Unlike Intel, AMD won't have any ultra-low-power offerings this year. "AMD needs to enter this low-power market, but it has been too preoccupied," says Tom Halfhill, senior analyst at In-Stat's "Microprocessor Report" newsletter. "With any luck, AMD will be ready for a rebound in 2010."

Via Technologies -- which, according to Halfhill, pioneered the concept of simplified, low-power x86 processors -- does have a promising alternative to Intel's Atom. The company began mass-producing its Nano 3000 series of CPUs in December 2009. The Nano 3300 runs at 1.2 GHz with an 800-MHz FSB, while the Nano 3200 runs at 1.4 GHz, also with an 800-MHz FSB. Both chips are manufactured using a 65nm process, but they offer a number of features that Intel's Atom-series processors do not, including full support for Blu-ray video.

In addition, the processors in the Nano 3000 series support either 800-MHz dual-channel DDR2 memory or 1,066-MHz dual-channel DDR3 memory, while the Atom is limited to 800-MHz single-channel DDR2. And where the Nano 3000 series supports a full range of video interfaces (including LVDS, DisplayPort and HDMI), the Atom D410 and D510 are limited to LVDS and VGA.

For all that, Halfhill predicts, "Via will be lucky to nibble a few crumbs of market share. It's too bad, because Via makes some good x86 processors."

Mobile processors

Intel should notch the most mobile design wins this year, thanks to its ultra-low-power Atom processor and its Arrandale series processors, the latter of which integrate both a dual-core CPU and GPU in the same package. AMD's graphics division, on the other hand, should earn a lot of business in the desktop-replacement notebook market, because it's currently the only company that has a mobile graphics processor that's capable of supporting Microsoft's DirectX 11. In the handheld and smartbook market, ARM Holdings' Cortex-A8/A9 processors should gain significant traction.

Full-size laptop CPUs

AMD will continue to trail Intel on the mobile CPU front in 2010; in fact, the company has just two new mobile processors on its public road map for this year. AMD's first quadcore mobile CPU, code-named Champlain, will have 2MB of cache (512MB for each core) and support for DDR3 memory. AMD also plans to offer Champlain in dual-core trim.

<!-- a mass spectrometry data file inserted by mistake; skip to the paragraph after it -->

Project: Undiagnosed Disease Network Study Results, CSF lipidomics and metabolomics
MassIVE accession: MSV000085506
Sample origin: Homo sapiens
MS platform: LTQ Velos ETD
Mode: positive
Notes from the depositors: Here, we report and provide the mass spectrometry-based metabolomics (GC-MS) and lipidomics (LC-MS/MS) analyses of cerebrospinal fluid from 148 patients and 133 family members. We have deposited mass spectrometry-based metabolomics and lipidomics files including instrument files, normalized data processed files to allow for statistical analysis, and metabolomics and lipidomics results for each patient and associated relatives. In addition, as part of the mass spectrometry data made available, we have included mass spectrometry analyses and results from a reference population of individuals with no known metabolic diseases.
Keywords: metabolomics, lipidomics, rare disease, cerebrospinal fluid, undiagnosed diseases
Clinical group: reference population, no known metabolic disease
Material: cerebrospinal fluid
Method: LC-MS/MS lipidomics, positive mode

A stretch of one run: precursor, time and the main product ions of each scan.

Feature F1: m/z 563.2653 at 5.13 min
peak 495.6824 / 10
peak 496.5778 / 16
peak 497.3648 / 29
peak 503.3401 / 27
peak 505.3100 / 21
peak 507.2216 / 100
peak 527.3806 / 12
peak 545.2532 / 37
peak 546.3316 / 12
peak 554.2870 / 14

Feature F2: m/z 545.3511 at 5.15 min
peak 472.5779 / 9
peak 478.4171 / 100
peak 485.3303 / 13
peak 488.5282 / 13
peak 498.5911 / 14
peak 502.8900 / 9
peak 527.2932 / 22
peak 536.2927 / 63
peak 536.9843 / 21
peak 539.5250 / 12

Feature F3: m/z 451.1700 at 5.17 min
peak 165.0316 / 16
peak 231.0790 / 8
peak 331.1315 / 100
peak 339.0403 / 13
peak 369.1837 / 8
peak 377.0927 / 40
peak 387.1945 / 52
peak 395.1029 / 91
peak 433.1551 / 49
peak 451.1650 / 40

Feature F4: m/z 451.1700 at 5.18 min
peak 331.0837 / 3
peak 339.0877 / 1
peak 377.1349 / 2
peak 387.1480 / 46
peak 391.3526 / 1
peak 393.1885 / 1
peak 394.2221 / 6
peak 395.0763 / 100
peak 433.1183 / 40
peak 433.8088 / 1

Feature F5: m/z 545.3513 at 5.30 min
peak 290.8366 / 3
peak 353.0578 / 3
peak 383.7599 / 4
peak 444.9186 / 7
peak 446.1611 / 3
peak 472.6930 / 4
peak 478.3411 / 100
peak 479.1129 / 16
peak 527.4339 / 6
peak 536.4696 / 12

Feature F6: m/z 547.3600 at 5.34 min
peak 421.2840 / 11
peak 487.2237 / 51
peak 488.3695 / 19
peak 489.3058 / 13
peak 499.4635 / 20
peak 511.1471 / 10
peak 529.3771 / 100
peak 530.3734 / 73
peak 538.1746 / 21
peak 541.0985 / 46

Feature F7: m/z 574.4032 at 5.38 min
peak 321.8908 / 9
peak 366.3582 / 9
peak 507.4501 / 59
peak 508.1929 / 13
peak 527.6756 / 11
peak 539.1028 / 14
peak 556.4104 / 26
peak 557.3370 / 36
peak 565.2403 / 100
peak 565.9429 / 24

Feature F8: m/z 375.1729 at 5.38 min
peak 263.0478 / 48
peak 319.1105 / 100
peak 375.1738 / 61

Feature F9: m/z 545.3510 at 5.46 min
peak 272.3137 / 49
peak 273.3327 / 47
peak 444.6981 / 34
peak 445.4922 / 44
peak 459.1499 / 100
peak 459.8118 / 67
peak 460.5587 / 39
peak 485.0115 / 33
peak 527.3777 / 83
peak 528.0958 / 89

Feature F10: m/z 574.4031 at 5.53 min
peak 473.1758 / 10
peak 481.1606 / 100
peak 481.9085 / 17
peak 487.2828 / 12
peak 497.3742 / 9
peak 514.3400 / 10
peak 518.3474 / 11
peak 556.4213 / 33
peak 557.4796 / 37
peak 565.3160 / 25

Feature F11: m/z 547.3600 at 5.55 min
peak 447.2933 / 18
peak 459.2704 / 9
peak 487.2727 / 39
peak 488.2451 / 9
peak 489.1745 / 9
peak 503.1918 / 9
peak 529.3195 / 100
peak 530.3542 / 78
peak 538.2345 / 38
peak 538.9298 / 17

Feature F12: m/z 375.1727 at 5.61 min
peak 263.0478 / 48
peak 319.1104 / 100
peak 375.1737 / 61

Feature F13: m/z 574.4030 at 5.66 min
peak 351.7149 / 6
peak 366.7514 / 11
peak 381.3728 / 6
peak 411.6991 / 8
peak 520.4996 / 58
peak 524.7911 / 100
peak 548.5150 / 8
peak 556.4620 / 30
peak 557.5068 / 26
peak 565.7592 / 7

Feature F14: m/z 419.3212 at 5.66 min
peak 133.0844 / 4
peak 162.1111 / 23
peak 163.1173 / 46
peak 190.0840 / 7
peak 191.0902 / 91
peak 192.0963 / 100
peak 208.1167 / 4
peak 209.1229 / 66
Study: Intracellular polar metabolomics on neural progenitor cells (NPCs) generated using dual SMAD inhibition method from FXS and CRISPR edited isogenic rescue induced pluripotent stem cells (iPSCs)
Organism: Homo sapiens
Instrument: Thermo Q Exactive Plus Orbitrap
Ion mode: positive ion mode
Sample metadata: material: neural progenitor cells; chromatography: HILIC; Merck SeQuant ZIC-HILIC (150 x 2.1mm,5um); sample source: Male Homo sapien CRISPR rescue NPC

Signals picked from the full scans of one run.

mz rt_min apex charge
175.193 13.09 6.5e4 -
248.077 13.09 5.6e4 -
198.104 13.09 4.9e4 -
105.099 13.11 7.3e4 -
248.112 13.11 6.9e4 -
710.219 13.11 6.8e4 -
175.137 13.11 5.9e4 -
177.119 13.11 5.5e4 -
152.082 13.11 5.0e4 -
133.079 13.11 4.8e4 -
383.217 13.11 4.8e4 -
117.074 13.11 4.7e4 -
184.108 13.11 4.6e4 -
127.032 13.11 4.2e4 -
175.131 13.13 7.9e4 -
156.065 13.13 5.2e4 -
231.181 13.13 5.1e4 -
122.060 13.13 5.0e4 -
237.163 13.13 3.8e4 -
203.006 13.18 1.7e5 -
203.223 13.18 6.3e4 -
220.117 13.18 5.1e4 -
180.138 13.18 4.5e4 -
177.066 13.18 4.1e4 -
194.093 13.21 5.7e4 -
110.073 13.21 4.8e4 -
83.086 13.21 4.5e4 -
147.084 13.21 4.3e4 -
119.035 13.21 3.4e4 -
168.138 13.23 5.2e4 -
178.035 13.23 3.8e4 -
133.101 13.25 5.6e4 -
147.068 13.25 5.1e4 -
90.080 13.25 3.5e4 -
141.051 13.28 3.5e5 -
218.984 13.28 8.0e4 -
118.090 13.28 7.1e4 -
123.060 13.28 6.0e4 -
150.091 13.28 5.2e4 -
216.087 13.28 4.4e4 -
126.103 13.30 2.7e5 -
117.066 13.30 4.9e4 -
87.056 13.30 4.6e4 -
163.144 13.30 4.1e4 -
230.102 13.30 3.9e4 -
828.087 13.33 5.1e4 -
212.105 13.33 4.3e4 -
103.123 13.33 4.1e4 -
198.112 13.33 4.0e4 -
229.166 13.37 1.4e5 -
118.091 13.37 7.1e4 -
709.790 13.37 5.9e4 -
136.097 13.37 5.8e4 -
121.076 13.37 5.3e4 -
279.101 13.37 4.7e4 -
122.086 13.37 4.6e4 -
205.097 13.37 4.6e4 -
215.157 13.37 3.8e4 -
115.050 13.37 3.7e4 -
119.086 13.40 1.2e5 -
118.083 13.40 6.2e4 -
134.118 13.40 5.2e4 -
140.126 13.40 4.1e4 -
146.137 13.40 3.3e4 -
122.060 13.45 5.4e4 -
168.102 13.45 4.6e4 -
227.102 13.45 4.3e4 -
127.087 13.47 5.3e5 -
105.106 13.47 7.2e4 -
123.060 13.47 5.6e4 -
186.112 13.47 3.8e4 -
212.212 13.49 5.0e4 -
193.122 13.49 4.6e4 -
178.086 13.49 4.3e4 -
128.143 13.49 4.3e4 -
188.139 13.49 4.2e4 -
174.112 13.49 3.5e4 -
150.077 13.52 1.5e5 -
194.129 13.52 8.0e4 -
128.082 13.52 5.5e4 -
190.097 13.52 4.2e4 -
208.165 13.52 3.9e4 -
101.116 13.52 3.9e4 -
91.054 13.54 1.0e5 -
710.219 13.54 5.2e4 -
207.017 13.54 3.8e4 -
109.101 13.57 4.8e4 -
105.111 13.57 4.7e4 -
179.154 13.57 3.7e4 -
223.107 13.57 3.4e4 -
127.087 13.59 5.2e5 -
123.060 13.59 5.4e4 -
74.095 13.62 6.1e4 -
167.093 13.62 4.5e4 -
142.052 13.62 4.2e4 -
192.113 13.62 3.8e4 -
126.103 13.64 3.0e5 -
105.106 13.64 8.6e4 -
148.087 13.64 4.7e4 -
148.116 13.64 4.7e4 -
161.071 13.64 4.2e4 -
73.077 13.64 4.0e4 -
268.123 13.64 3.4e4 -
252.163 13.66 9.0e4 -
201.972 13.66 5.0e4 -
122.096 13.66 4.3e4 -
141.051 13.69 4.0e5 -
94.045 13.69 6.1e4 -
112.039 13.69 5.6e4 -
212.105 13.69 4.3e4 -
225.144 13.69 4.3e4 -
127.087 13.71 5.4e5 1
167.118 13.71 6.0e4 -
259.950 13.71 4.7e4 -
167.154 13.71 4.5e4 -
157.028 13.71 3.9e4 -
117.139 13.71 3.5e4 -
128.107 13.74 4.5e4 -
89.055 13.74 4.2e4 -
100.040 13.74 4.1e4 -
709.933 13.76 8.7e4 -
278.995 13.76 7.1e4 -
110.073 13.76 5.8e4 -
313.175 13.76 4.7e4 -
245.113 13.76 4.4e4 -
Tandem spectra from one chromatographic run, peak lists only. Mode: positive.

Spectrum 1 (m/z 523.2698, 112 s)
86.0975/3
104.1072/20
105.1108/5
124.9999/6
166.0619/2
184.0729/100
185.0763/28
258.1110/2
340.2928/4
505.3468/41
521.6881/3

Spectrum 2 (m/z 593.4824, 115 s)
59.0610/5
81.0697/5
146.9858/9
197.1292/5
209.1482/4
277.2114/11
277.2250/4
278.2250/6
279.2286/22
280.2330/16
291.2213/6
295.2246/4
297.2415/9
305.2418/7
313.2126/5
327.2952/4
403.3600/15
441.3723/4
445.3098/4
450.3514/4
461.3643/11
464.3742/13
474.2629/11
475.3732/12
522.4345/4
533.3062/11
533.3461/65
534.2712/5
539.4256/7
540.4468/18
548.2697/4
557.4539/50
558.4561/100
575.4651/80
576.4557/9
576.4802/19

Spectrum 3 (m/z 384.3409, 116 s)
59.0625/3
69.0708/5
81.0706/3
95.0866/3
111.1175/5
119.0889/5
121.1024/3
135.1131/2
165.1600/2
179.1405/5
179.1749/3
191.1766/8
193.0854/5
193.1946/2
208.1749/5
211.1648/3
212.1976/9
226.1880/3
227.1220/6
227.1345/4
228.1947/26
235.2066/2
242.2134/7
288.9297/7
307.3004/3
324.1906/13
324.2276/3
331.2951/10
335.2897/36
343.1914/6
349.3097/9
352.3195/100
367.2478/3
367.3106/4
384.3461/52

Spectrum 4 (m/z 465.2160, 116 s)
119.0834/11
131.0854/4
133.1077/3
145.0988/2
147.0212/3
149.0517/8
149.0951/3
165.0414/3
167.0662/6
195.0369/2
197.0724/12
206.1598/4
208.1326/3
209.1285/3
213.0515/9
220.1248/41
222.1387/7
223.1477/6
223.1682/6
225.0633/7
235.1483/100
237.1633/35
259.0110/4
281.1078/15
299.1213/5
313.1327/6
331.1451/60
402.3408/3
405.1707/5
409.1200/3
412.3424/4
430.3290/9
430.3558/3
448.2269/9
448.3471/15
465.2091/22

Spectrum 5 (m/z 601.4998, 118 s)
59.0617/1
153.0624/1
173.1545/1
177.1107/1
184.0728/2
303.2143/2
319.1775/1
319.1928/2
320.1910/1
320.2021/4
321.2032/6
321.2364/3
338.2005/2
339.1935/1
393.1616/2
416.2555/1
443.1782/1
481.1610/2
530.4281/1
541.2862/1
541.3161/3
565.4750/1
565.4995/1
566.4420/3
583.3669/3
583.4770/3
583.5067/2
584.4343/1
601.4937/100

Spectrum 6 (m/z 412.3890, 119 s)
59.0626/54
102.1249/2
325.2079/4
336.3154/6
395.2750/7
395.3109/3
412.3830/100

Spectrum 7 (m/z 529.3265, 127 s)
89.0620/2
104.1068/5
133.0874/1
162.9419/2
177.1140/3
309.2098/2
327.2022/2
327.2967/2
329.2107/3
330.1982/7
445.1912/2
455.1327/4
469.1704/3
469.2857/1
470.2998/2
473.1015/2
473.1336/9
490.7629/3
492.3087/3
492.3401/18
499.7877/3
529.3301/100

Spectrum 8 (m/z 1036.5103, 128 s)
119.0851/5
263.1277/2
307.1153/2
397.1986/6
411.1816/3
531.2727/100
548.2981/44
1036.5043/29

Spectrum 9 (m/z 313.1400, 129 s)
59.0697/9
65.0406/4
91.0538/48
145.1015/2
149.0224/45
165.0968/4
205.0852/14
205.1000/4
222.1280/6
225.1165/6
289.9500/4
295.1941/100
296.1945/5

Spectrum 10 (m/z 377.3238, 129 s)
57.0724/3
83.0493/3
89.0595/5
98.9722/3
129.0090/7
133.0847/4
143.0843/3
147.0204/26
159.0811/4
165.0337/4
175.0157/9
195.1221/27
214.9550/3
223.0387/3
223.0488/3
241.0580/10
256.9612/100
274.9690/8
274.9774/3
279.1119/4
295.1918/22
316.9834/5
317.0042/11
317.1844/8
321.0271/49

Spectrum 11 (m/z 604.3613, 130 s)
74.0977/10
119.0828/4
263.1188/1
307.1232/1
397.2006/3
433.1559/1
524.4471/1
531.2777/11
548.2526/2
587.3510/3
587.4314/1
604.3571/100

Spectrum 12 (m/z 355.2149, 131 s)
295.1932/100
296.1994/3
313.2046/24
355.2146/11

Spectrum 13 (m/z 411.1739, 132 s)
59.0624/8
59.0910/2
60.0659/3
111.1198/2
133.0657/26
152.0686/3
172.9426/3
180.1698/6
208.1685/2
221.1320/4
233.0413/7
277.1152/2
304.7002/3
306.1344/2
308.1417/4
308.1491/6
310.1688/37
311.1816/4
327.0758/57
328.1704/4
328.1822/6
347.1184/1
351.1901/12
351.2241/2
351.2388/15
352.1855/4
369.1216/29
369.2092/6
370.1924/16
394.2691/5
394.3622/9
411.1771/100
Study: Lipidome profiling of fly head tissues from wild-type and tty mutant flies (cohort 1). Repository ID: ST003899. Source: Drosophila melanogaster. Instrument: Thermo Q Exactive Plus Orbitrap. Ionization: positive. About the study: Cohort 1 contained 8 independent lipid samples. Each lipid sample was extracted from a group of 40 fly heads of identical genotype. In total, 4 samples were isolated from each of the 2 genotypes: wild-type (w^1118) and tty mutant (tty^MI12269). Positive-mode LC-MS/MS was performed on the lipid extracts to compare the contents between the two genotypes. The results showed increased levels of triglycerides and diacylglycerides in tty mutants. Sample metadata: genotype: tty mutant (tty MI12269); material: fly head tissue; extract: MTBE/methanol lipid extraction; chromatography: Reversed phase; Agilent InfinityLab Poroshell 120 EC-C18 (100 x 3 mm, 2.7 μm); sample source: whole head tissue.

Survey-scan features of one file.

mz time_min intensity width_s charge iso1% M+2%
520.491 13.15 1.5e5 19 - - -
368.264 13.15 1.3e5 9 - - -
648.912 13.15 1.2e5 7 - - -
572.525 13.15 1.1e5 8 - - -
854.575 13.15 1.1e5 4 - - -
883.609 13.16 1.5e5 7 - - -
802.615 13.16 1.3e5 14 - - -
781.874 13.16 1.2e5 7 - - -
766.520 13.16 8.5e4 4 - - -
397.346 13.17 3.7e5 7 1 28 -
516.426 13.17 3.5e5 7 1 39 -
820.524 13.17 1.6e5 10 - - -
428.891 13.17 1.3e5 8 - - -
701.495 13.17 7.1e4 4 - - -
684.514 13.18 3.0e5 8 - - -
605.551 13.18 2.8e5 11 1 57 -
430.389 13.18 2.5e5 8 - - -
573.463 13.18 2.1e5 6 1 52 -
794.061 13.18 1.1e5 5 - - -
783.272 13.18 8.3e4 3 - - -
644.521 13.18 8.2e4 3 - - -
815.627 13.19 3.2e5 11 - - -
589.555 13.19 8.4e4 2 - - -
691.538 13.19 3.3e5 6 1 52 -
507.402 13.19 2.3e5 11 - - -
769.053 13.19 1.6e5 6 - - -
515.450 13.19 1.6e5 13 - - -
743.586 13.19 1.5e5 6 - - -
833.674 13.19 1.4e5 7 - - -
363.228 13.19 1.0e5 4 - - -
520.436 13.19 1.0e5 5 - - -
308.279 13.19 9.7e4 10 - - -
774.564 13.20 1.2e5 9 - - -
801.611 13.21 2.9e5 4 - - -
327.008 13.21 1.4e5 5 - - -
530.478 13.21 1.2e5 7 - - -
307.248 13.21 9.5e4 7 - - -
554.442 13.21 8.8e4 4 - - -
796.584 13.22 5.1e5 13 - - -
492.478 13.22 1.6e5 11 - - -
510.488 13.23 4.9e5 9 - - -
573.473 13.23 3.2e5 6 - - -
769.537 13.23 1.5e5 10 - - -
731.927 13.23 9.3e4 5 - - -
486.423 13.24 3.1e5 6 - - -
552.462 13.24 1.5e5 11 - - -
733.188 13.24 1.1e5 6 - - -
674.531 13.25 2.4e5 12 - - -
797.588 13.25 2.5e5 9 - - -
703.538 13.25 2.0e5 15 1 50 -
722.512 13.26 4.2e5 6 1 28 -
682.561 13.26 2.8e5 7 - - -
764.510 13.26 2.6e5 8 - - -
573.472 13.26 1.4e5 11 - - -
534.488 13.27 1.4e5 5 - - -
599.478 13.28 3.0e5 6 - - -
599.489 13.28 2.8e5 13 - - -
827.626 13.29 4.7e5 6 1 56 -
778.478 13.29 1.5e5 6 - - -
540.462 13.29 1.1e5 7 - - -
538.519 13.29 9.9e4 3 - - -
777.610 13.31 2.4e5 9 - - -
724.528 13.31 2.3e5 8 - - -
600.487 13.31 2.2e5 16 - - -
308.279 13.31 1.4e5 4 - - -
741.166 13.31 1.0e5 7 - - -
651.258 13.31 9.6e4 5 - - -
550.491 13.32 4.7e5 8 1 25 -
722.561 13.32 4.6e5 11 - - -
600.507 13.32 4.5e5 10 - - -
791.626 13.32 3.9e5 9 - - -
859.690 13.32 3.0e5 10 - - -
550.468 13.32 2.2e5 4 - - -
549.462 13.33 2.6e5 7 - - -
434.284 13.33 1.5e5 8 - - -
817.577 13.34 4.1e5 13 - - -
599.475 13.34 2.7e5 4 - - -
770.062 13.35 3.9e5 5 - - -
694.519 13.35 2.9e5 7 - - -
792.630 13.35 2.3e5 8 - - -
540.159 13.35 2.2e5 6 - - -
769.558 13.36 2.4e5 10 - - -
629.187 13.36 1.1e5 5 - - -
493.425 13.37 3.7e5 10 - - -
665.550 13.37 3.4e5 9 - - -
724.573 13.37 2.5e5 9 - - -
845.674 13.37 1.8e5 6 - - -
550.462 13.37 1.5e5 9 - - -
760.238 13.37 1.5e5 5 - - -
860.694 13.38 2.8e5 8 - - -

According to AMD's road map, Champlain will be the foundation for its Danube platform for mainstream desktop replacement and thin-and-light notebooks. Danube will feature DirectX 10.1 integrated graphics with an option for a DirectX 11 discrete graphics processor.

AMD's second new mobile offering, code-named Geneva, will be a dual-core processor with 2MB of cache and DDR3 memory support. Geneva will form the basis of AMD's Nile platform for ultrathin notebooks and will feature DirectX 10.1 integrated graphics, with optional support for a DirectX 11 discrete GPU. AMD hasn't released any additional details about Champlain and Geneva since briefing analysts on the new chips in November.

Intel's 2010 mobile CPU offerings include the products announced immediately prior to CES: five new Core i7 chips, four new Core i5 models and two new Core i3 offerings. Intel will continue to use its older 45nm manufacturing process to build its high-end Core i7 mobile quadcore CPUs, but the new Core i3 and Core i5 dual-core chips (previously code-named Arrandale) will all use the 32nm Westmere process. These chips will have a graphics processor integrated in the same package as the CPU.

Tags cpuprocessormobile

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Michael Brown

Computerworld (US)